England players in county cricket August 17, 2005

Counties need to embrace feelgood factor

There have been rumblings of discontent from some of the counties about the decision to withdraw the England players from county cricket

Andrew Flintoff has earned a break ahead of the fourth Test at Trent Bridge © Getty Images

Andrew Flintoff was drained emotionally and physically as he shook hands with the Australians at Old Trafford after another epic Test match. He has bowled more overs than any other England bowler in the series to date and has never once considered throttling back to conserve his energy - or more importantly his body. Flintoff is not alone; each member of the team strained every sinew for their country.

It is, therefore, disappointing to hear comments emanating from the counties about the withdrawal of England's players from this weekend's Cheltenham & Gloucester semi-finals. Jack Simmons, the Lancashire chairman, is reportedly angry that he had to phone an ECB official to find the reasons why Flintoff would not be appearing against Warwickshire at Edgbaston. I would have thought the reasons were blatantly obvious - the last thing Flintoff needs is a domestic semi-final when the prospect of two career-defining Test matches are on the horizon.

The comments from within Lancashire leave a particularly sour taste. Have they already forgotten the unprecedented scenes of Monday when they were turning people away from Old Trafford in the thousands, having benefited from that increasingly rare of species - a five-day Test? The 21,000 people who crammed into Old Trafford on all five days will have also used all the facilities at the ground. By all accounts the club shop did roaring trade and if the singing and dancing in the crowds is any indication beer sales were not slow either. Now they are complaining that possibly the single biggest reason for England's (and Lancashire's) success in that match - namely Flintoff - won't be available to them.

Simmons's comments ignore the fundamental issue behind cricket's remarkable resurgence this season. Unlike football, where club success drives the financial health of the game, cricket relies almost exclusively on the success of the national side. The counties had seemingly been coming around to that way of thinking until, in the middle of England's most important Test series in 20 years, they decided to pipe up about the injustices of key players being given a week off.

When the England team is on the up so is the rest of the game, but some counties are still doing their best to keep a lid on the excitement. On Monday it was £10 for adults and £5 for children to watch one of the great days of Test cricket. On Tuesday it was £15 per adult to get into Old Trafford to watch the first day of the Roses match. David Lloyd likes to call it "a private battle" and the best efforts are being made to keep it this way.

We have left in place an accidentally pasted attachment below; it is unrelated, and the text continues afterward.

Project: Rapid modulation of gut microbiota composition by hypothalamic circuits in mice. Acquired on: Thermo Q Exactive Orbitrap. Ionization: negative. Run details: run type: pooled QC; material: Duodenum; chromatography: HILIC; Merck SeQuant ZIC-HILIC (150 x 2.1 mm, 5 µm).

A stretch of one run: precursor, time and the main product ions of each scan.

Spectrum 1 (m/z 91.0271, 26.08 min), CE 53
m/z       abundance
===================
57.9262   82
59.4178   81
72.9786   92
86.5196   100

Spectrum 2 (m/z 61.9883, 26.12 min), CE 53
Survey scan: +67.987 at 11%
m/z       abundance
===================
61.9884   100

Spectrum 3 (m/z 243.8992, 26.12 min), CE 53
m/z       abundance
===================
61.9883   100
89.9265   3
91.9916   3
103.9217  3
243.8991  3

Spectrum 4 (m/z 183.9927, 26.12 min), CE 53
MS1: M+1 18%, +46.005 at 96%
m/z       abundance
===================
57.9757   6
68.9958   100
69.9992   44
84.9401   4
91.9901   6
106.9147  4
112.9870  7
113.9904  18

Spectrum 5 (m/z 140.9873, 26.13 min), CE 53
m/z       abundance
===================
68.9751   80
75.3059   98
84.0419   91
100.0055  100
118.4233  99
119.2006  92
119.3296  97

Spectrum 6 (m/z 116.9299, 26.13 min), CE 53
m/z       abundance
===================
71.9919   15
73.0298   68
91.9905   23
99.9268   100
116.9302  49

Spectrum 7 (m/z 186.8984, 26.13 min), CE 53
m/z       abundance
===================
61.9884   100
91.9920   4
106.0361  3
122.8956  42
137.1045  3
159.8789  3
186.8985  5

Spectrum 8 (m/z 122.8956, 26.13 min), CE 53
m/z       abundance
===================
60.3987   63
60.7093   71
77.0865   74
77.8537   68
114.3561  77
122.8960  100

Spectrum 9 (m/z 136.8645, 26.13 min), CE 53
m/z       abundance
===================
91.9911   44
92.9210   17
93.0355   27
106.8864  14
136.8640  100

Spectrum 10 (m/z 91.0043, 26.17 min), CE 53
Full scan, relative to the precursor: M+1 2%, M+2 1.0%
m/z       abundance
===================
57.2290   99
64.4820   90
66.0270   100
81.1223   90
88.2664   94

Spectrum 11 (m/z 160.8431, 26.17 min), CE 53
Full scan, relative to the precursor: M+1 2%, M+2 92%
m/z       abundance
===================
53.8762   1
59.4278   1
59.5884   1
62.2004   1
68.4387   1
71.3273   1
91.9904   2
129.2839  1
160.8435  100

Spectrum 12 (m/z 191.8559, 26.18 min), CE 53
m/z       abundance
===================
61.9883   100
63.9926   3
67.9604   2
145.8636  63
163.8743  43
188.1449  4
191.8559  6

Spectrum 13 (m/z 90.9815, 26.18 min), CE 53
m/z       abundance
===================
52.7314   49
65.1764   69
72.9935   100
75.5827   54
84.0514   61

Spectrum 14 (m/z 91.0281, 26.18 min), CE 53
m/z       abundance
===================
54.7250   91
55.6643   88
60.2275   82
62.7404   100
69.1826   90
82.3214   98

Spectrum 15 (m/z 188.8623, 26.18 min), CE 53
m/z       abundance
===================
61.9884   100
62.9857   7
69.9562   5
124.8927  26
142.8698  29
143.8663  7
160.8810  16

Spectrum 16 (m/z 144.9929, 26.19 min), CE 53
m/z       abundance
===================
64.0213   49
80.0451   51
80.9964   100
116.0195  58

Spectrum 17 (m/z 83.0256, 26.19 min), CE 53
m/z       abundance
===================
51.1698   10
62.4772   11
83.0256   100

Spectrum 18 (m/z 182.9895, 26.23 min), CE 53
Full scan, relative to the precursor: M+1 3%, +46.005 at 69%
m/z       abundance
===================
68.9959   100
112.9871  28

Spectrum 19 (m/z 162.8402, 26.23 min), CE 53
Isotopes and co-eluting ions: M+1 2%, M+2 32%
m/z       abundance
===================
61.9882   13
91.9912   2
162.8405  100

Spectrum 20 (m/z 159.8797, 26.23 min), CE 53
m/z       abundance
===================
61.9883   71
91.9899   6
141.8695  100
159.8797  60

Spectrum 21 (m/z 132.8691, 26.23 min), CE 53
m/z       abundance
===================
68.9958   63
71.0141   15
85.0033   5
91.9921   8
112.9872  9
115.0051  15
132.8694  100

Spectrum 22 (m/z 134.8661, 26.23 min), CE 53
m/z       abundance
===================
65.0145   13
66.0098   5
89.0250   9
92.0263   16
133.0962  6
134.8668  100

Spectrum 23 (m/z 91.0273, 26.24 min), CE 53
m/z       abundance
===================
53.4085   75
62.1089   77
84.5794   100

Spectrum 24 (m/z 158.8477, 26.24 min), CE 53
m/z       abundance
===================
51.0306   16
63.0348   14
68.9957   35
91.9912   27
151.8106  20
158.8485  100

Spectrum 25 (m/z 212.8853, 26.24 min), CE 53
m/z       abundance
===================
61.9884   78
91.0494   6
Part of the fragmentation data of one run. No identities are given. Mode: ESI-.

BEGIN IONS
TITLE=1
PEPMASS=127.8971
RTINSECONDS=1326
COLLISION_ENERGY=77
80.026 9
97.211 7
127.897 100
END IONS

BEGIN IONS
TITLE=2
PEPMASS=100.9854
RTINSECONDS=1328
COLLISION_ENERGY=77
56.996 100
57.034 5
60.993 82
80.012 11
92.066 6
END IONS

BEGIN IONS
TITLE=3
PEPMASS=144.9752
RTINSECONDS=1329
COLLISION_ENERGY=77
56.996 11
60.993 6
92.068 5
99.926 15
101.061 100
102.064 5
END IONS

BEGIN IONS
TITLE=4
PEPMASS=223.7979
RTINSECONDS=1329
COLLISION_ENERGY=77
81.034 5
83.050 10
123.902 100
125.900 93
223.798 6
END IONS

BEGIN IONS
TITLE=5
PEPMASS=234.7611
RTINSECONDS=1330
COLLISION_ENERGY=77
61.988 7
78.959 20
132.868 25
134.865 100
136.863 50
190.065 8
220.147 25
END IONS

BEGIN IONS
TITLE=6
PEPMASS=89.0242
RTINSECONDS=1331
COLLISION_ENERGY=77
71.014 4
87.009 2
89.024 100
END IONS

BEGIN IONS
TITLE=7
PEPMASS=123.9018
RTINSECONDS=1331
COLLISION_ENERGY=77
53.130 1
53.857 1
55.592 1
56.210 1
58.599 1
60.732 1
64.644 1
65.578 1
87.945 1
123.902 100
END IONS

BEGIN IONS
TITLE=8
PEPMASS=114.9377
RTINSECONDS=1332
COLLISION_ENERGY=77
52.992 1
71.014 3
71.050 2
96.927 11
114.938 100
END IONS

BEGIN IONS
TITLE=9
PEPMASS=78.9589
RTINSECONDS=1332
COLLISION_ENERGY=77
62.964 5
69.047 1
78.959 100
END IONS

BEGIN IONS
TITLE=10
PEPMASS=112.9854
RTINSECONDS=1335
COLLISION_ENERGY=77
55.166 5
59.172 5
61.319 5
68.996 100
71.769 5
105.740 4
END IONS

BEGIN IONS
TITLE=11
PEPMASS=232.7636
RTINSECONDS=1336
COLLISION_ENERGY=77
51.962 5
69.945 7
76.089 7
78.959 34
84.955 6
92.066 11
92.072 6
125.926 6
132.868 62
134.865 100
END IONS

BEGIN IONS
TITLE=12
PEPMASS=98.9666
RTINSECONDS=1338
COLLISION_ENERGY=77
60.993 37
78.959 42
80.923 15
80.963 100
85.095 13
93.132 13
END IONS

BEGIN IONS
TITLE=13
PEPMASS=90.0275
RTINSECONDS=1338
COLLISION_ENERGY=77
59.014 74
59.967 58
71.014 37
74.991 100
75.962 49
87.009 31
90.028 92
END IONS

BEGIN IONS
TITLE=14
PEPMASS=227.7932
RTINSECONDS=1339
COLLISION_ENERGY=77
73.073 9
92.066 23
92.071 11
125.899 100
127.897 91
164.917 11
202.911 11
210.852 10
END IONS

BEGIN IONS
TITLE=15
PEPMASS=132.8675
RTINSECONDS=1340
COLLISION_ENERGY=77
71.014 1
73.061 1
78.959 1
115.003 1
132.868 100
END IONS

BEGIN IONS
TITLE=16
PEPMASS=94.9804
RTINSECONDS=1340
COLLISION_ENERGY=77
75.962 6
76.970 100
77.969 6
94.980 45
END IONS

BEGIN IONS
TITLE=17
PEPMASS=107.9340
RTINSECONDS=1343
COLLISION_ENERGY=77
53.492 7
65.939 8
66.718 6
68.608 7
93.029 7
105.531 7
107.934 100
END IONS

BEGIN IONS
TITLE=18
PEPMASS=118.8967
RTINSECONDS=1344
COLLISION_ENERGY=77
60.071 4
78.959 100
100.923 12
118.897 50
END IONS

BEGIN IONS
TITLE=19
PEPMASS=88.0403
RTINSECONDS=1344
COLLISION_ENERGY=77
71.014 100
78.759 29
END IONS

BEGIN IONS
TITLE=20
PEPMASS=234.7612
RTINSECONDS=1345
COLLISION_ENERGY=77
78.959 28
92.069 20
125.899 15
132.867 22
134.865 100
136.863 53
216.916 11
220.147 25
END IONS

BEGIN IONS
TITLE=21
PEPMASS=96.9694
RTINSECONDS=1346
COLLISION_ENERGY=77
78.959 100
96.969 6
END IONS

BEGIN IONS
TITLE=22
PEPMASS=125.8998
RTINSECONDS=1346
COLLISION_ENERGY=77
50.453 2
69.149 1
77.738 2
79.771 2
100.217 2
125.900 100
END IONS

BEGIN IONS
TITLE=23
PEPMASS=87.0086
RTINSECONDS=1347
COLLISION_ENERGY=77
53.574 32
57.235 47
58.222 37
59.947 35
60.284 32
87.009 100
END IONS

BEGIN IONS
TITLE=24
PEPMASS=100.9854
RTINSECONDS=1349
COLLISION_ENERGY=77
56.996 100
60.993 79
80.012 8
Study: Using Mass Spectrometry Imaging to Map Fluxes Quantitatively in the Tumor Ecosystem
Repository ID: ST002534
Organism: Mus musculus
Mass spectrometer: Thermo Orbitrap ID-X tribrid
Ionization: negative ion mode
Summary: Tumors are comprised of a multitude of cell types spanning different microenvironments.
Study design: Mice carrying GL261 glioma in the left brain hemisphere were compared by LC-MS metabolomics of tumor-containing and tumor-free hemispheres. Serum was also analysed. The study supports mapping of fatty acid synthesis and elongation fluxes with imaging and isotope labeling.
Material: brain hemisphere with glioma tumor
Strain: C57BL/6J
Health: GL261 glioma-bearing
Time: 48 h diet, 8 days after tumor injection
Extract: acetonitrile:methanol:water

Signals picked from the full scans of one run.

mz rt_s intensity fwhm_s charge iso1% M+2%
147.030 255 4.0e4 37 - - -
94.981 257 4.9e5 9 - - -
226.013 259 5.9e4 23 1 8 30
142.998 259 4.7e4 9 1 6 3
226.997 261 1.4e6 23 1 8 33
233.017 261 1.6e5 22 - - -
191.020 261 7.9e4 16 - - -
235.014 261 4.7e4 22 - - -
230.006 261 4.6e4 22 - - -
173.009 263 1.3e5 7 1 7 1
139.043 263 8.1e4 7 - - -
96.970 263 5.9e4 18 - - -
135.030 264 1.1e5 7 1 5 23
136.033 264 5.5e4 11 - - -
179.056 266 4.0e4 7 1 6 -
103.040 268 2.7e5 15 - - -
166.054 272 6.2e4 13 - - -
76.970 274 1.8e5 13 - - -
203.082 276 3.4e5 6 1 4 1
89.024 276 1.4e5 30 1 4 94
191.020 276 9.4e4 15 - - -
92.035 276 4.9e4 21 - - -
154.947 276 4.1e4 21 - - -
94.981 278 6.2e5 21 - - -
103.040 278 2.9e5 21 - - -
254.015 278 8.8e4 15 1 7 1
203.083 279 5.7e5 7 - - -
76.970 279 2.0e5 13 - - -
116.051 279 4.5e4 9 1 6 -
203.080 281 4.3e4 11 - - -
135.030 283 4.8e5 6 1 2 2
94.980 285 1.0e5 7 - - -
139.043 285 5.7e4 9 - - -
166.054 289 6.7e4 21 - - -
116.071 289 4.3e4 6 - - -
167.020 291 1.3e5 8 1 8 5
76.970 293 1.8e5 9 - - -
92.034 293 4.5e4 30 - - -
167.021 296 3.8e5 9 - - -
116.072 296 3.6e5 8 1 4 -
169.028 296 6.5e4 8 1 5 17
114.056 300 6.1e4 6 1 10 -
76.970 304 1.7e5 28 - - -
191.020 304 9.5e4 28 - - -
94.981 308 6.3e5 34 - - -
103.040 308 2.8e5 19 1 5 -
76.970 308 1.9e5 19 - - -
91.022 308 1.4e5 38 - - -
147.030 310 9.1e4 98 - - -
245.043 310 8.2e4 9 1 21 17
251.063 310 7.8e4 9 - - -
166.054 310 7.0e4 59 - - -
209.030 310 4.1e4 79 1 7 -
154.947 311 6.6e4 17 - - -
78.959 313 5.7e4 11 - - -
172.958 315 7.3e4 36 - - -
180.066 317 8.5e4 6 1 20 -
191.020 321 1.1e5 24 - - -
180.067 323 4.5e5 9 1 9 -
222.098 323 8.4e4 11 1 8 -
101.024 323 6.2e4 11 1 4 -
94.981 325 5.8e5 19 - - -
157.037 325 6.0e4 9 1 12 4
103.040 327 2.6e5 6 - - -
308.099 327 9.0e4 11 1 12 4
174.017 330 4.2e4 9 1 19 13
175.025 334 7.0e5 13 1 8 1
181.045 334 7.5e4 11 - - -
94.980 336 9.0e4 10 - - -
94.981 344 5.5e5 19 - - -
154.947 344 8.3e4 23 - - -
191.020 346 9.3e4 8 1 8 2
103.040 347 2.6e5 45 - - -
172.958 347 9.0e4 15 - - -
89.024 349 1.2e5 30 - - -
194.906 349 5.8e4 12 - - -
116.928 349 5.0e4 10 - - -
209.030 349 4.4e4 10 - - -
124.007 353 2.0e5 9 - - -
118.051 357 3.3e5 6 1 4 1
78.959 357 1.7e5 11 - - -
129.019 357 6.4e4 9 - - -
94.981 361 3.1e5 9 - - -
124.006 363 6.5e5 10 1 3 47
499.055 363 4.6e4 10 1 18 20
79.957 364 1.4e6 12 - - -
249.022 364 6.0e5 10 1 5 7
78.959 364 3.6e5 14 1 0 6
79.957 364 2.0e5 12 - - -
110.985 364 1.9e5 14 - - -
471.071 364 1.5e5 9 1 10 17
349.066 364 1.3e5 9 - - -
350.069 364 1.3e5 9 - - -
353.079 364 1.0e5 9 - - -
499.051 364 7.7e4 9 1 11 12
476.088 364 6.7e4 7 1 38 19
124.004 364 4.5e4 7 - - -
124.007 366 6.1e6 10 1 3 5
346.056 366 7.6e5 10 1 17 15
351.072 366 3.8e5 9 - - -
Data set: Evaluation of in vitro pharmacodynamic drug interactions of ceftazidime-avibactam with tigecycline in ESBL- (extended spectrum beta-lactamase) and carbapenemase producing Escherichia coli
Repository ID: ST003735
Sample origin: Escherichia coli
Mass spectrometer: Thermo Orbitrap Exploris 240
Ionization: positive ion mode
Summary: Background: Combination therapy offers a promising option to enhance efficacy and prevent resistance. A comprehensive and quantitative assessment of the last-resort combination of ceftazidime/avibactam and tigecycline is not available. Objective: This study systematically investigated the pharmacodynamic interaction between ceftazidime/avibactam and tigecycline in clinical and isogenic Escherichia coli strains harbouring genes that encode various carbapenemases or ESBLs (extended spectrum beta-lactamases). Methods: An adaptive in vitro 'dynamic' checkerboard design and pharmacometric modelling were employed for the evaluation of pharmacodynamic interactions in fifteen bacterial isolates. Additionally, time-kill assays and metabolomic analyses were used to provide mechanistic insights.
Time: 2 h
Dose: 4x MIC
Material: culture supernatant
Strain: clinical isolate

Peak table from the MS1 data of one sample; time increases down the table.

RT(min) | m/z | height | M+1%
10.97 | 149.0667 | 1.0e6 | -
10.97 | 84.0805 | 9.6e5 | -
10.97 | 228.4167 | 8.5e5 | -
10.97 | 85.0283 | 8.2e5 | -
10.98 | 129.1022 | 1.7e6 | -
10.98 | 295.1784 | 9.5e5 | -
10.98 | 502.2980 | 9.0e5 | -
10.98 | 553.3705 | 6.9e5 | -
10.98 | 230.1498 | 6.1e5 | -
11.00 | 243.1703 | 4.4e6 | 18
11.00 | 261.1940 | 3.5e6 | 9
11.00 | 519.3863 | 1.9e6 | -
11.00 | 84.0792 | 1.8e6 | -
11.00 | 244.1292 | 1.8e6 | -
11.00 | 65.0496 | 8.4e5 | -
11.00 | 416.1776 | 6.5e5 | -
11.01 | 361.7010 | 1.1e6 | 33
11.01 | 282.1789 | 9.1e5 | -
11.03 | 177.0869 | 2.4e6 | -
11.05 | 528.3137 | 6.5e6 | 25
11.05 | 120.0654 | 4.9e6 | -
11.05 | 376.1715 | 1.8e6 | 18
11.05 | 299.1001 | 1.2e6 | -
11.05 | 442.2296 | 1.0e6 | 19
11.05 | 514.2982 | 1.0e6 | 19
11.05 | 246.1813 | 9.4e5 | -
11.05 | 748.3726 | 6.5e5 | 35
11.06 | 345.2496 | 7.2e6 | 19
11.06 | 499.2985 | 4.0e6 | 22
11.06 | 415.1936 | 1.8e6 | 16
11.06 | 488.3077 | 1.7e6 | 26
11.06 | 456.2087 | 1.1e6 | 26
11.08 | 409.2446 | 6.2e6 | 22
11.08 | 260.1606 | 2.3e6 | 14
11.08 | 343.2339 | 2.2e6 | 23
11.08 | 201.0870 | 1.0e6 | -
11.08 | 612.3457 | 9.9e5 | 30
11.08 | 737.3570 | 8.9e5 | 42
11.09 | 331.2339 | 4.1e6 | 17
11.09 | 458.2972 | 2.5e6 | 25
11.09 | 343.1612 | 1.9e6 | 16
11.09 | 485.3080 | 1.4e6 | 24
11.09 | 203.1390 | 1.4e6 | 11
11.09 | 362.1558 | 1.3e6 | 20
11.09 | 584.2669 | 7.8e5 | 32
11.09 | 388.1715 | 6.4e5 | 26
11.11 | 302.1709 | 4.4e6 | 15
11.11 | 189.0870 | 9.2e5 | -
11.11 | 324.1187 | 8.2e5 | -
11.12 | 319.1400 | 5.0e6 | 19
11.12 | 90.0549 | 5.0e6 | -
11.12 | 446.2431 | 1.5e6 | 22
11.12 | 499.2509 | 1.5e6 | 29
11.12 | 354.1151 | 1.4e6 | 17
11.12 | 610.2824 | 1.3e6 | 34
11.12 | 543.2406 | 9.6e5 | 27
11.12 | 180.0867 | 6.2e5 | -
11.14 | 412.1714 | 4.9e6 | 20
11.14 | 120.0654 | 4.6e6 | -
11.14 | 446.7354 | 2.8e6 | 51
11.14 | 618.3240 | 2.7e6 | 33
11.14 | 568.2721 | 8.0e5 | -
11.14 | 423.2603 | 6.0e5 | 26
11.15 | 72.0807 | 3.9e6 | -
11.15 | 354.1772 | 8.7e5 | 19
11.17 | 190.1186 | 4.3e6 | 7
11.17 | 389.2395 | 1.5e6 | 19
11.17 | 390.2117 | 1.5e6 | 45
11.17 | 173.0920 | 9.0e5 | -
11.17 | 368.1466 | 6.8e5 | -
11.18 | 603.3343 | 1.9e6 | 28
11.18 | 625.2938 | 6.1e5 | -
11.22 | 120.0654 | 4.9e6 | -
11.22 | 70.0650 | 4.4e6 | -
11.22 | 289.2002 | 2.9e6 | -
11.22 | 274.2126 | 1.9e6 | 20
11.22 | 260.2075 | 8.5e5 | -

Lancashire against Yorkshire (or any county match for that matter) may not have the drama of an Ashes battle but the time has come to throw the gates of cricket grounds around the country open to all comers. I'm not suggesting 21,000 will flood through the turnstiles but if a handful of the people who were gripped by Monday's finale are encouraged to return at the prospect of a free day at the cricket, then the opportunity must be grasped.

The counties' current gripe is not that the players have been rested, more the manner in which the England management relayed the news. Even then, their arguments don't carry much weight. Simmons claims he found out via email that Flintoff would not be at Edgbaston and is not convinced at the ECB's line that he picked up a niggle during the Tests. But surely he can understand that the nine days between Old Trafford and Trent Bridge are of vital importance to the players, who need to get their minds and bodies back in shape. Some will say that Flintoff is just as likely to slip by his hotel pool in France as he would be to tweak a muscle against Warwickshire, but this break is as much a time not to think about cricket as it is not to play.

Cricket is historically slow at grasping the nettle but nobody could have escaped the buzz around the nation. Alas, it seems, the counties are still wearing their blinkers. The English domestic scene is still a fairly unique establishment in that it always wants to look after No. 1. However, if there was ever a time to concede all to the national cause, this is it.

Andrew McGlashan is editorial assistant of Cricinfo